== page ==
As a result of the US trade embargo and other inefficiencies of Cuba's economy, thousands of basic household items are inaccessible to Cubans meaning that sometimes a little creativity is required to get the job done.
At El Canal, a winery in Havana, Orestes Estevez and his family fill glass jugs with grapes, ginger and hibiscus, before securing a condom over each glass jug, according to AP.
The condoms, slowly inflate as the fruity mix ferments and produces gases. Once the condom collapses, Mr Estevez knows the fermentation is complete and the wine is ready for bottling.
The 65-year-old has been making wine in Cuba for decades, and legally opened for business in 2000. Together with his wife, son and assistant he reportedly tends to 300 jugs each with a capacity of 20 litres.
“Putting a condom on a bottle is just like with a man,” Mr Estevez told AP. “It stands up, the wine is ready, and then the process is completed.” Once the wine is bottled, Mr Estevez sells the wine to homes and restaurants.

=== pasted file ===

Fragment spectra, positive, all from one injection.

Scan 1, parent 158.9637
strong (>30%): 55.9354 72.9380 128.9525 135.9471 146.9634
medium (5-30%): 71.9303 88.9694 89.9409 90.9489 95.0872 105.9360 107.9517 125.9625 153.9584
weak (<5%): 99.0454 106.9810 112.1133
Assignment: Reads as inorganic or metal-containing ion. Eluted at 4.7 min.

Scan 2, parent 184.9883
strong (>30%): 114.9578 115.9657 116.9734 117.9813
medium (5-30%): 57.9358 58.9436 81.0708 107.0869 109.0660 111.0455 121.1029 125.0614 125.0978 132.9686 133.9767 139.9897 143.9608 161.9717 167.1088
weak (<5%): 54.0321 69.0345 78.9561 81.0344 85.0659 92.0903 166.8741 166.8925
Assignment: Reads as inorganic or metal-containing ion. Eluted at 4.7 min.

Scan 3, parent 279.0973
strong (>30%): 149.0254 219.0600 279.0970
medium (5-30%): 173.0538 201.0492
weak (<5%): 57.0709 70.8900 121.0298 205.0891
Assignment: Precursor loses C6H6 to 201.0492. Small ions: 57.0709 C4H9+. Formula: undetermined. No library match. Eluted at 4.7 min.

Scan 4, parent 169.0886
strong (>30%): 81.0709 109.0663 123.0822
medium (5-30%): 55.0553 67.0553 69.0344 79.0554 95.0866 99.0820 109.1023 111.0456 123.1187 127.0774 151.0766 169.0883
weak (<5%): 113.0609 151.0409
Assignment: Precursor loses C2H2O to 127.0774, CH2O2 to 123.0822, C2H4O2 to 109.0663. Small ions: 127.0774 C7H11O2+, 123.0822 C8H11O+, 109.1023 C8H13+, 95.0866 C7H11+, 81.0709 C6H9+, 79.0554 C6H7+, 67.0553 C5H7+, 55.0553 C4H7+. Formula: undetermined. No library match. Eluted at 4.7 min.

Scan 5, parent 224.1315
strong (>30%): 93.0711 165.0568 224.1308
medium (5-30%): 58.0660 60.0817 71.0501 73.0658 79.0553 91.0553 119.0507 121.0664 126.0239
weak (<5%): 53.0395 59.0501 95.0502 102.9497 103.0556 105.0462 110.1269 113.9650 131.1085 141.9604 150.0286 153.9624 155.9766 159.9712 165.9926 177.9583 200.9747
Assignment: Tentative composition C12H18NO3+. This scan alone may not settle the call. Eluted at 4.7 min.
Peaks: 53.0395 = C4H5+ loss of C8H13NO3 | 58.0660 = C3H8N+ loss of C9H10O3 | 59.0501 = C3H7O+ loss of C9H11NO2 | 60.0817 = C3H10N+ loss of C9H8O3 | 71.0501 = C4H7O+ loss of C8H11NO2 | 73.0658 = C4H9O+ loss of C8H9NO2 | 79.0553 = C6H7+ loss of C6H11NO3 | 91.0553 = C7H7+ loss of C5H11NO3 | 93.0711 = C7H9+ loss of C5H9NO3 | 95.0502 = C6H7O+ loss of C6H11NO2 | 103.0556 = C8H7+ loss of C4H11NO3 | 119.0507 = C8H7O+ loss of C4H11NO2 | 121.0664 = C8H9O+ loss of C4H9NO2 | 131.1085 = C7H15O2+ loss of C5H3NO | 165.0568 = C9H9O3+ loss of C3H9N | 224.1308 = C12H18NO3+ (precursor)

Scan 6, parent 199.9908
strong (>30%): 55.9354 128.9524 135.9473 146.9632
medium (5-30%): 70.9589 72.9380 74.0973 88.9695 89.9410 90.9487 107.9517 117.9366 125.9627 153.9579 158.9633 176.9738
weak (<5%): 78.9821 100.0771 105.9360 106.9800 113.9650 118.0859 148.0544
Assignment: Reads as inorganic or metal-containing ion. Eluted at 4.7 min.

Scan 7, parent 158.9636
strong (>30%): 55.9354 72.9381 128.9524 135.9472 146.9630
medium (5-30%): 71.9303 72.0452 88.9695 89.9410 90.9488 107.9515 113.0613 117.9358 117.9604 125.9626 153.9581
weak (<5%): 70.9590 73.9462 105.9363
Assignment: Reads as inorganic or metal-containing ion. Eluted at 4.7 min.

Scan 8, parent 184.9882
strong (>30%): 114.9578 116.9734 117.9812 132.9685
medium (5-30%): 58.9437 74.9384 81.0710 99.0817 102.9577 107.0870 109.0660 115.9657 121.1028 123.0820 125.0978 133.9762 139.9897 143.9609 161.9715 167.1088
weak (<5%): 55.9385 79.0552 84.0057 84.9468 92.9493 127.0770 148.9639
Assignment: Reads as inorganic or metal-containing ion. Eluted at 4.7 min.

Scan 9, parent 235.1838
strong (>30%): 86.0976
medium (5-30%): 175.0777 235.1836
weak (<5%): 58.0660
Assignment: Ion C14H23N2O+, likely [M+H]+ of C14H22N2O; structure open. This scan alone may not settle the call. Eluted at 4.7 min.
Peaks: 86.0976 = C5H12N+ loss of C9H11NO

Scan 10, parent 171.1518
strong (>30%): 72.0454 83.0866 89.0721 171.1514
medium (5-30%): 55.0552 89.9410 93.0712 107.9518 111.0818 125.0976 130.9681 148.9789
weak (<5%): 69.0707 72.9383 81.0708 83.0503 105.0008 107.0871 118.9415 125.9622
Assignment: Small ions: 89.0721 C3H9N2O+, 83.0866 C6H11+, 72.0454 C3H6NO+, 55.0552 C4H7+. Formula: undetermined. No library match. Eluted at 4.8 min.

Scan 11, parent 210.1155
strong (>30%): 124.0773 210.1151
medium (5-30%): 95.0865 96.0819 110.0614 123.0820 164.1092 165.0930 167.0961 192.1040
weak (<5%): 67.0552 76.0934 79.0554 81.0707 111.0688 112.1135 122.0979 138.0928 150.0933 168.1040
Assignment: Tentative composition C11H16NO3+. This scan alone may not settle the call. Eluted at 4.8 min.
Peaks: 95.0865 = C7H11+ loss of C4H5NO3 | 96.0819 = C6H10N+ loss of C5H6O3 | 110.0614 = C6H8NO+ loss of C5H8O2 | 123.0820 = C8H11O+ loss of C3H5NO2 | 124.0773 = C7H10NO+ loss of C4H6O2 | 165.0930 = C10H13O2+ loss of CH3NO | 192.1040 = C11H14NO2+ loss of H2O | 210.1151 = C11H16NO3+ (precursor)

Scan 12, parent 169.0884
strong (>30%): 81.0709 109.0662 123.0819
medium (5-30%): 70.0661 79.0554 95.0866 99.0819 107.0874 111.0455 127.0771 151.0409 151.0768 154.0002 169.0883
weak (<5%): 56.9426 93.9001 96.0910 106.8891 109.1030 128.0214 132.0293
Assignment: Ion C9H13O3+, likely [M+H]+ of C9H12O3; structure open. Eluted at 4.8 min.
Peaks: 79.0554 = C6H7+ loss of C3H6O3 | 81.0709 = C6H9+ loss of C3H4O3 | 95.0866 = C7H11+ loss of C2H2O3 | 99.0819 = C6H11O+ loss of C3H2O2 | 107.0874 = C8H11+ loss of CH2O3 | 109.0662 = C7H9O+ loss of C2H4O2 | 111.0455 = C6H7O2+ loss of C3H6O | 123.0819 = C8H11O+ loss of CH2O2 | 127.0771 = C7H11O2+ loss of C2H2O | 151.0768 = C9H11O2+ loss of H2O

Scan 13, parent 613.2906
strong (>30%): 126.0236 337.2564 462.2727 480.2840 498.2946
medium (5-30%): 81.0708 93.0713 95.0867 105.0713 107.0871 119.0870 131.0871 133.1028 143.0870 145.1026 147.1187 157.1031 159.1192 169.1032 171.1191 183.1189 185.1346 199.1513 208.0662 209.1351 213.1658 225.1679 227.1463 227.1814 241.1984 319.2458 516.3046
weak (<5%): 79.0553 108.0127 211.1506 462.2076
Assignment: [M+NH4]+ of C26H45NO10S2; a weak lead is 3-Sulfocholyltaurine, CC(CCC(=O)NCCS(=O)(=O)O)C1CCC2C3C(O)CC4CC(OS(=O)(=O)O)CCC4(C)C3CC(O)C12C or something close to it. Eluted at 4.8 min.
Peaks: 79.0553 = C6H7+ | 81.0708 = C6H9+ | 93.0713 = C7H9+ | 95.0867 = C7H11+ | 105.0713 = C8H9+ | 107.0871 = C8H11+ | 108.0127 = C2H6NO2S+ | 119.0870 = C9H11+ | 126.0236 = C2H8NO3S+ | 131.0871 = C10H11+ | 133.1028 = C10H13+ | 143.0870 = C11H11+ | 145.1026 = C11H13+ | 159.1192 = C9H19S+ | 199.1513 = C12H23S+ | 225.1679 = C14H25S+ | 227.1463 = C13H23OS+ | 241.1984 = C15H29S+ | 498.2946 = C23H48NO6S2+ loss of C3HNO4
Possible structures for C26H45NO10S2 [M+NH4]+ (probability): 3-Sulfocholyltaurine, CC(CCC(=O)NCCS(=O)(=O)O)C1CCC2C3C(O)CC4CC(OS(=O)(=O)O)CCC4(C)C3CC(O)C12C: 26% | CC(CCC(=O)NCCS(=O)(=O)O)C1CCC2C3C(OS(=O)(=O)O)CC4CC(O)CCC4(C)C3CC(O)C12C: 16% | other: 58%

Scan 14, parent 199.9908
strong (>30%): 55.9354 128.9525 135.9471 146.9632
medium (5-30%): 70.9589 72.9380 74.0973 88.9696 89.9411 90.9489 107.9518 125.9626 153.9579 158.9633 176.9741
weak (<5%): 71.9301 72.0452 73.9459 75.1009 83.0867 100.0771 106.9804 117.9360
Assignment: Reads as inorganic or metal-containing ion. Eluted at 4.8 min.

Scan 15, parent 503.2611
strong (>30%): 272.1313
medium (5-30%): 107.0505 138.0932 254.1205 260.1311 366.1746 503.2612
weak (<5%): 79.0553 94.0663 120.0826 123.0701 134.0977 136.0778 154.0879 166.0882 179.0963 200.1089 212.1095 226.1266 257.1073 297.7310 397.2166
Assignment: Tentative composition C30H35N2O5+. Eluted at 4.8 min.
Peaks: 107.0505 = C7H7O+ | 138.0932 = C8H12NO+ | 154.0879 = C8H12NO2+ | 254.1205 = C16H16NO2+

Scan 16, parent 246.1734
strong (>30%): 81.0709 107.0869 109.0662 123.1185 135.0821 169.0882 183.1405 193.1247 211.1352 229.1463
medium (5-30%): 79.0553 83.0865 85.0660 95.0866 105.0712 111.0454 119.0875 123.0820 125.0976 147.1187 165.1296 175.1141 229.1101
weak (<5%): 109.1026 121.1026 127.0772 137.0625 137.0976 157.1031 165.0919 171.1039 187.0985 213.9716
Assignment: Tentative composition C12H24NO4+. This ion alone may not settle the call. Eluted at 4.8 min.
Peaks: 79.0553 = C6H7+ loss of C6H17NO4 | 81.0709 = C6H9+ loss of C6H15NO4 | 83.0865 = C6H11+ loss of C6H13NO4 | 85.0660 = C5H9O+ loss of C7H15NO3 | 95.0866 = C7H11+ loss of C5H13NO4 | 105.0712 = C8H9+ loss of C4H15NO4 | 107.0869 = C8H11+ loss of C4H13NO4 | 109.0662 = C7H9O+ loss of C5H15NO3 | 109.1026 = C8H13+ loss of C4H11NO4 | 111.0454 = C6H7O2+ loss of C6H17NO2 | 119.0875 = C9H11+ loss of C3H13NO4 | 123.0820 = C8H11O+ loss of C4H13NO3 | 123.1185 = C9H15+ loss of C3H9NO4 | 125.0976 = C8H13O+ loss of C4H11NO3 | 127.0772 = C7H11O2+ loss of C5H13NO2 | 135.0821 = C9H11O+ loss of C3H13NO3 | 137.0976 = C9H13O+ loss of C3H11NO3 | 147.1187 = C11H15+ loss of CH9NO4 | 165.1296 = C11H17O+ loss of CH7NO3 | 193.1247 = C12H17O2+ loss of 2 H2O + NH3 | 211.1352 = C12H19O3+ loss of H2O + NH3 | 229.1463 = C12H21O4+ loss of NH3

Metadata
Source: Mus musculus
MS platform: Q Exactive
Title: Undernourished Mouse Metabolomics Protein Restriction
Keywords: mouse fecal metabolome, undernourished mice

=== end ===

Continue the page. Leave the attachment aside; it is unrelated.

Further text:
It takes between a month and 45 days to produce a jar of wine at El Canal and today Mr Estevez sells an average of 50 bottles a day, making wine made from Cuban grapes but also tropical fruits such as guava and vegetables such as watercress and beets.
The wine retails for 10 Cuban pesos a bottle, about 40 US cents, so Mr Estevez’s product is a cheap alternative to imported wine which sells for at least half of the average $25 monthly Cuban paycheck.
Angel Garcia, a 43-year-old state auditor, said he used to buy homemade wine of dubious quality, but has now switched to buying from Mr Estevez’s winery.
“I like coming here a lot,” Mr Garcia told AP.
“I earn $16 a month and I'm not going to spend it buying wine from the store.”Reuse content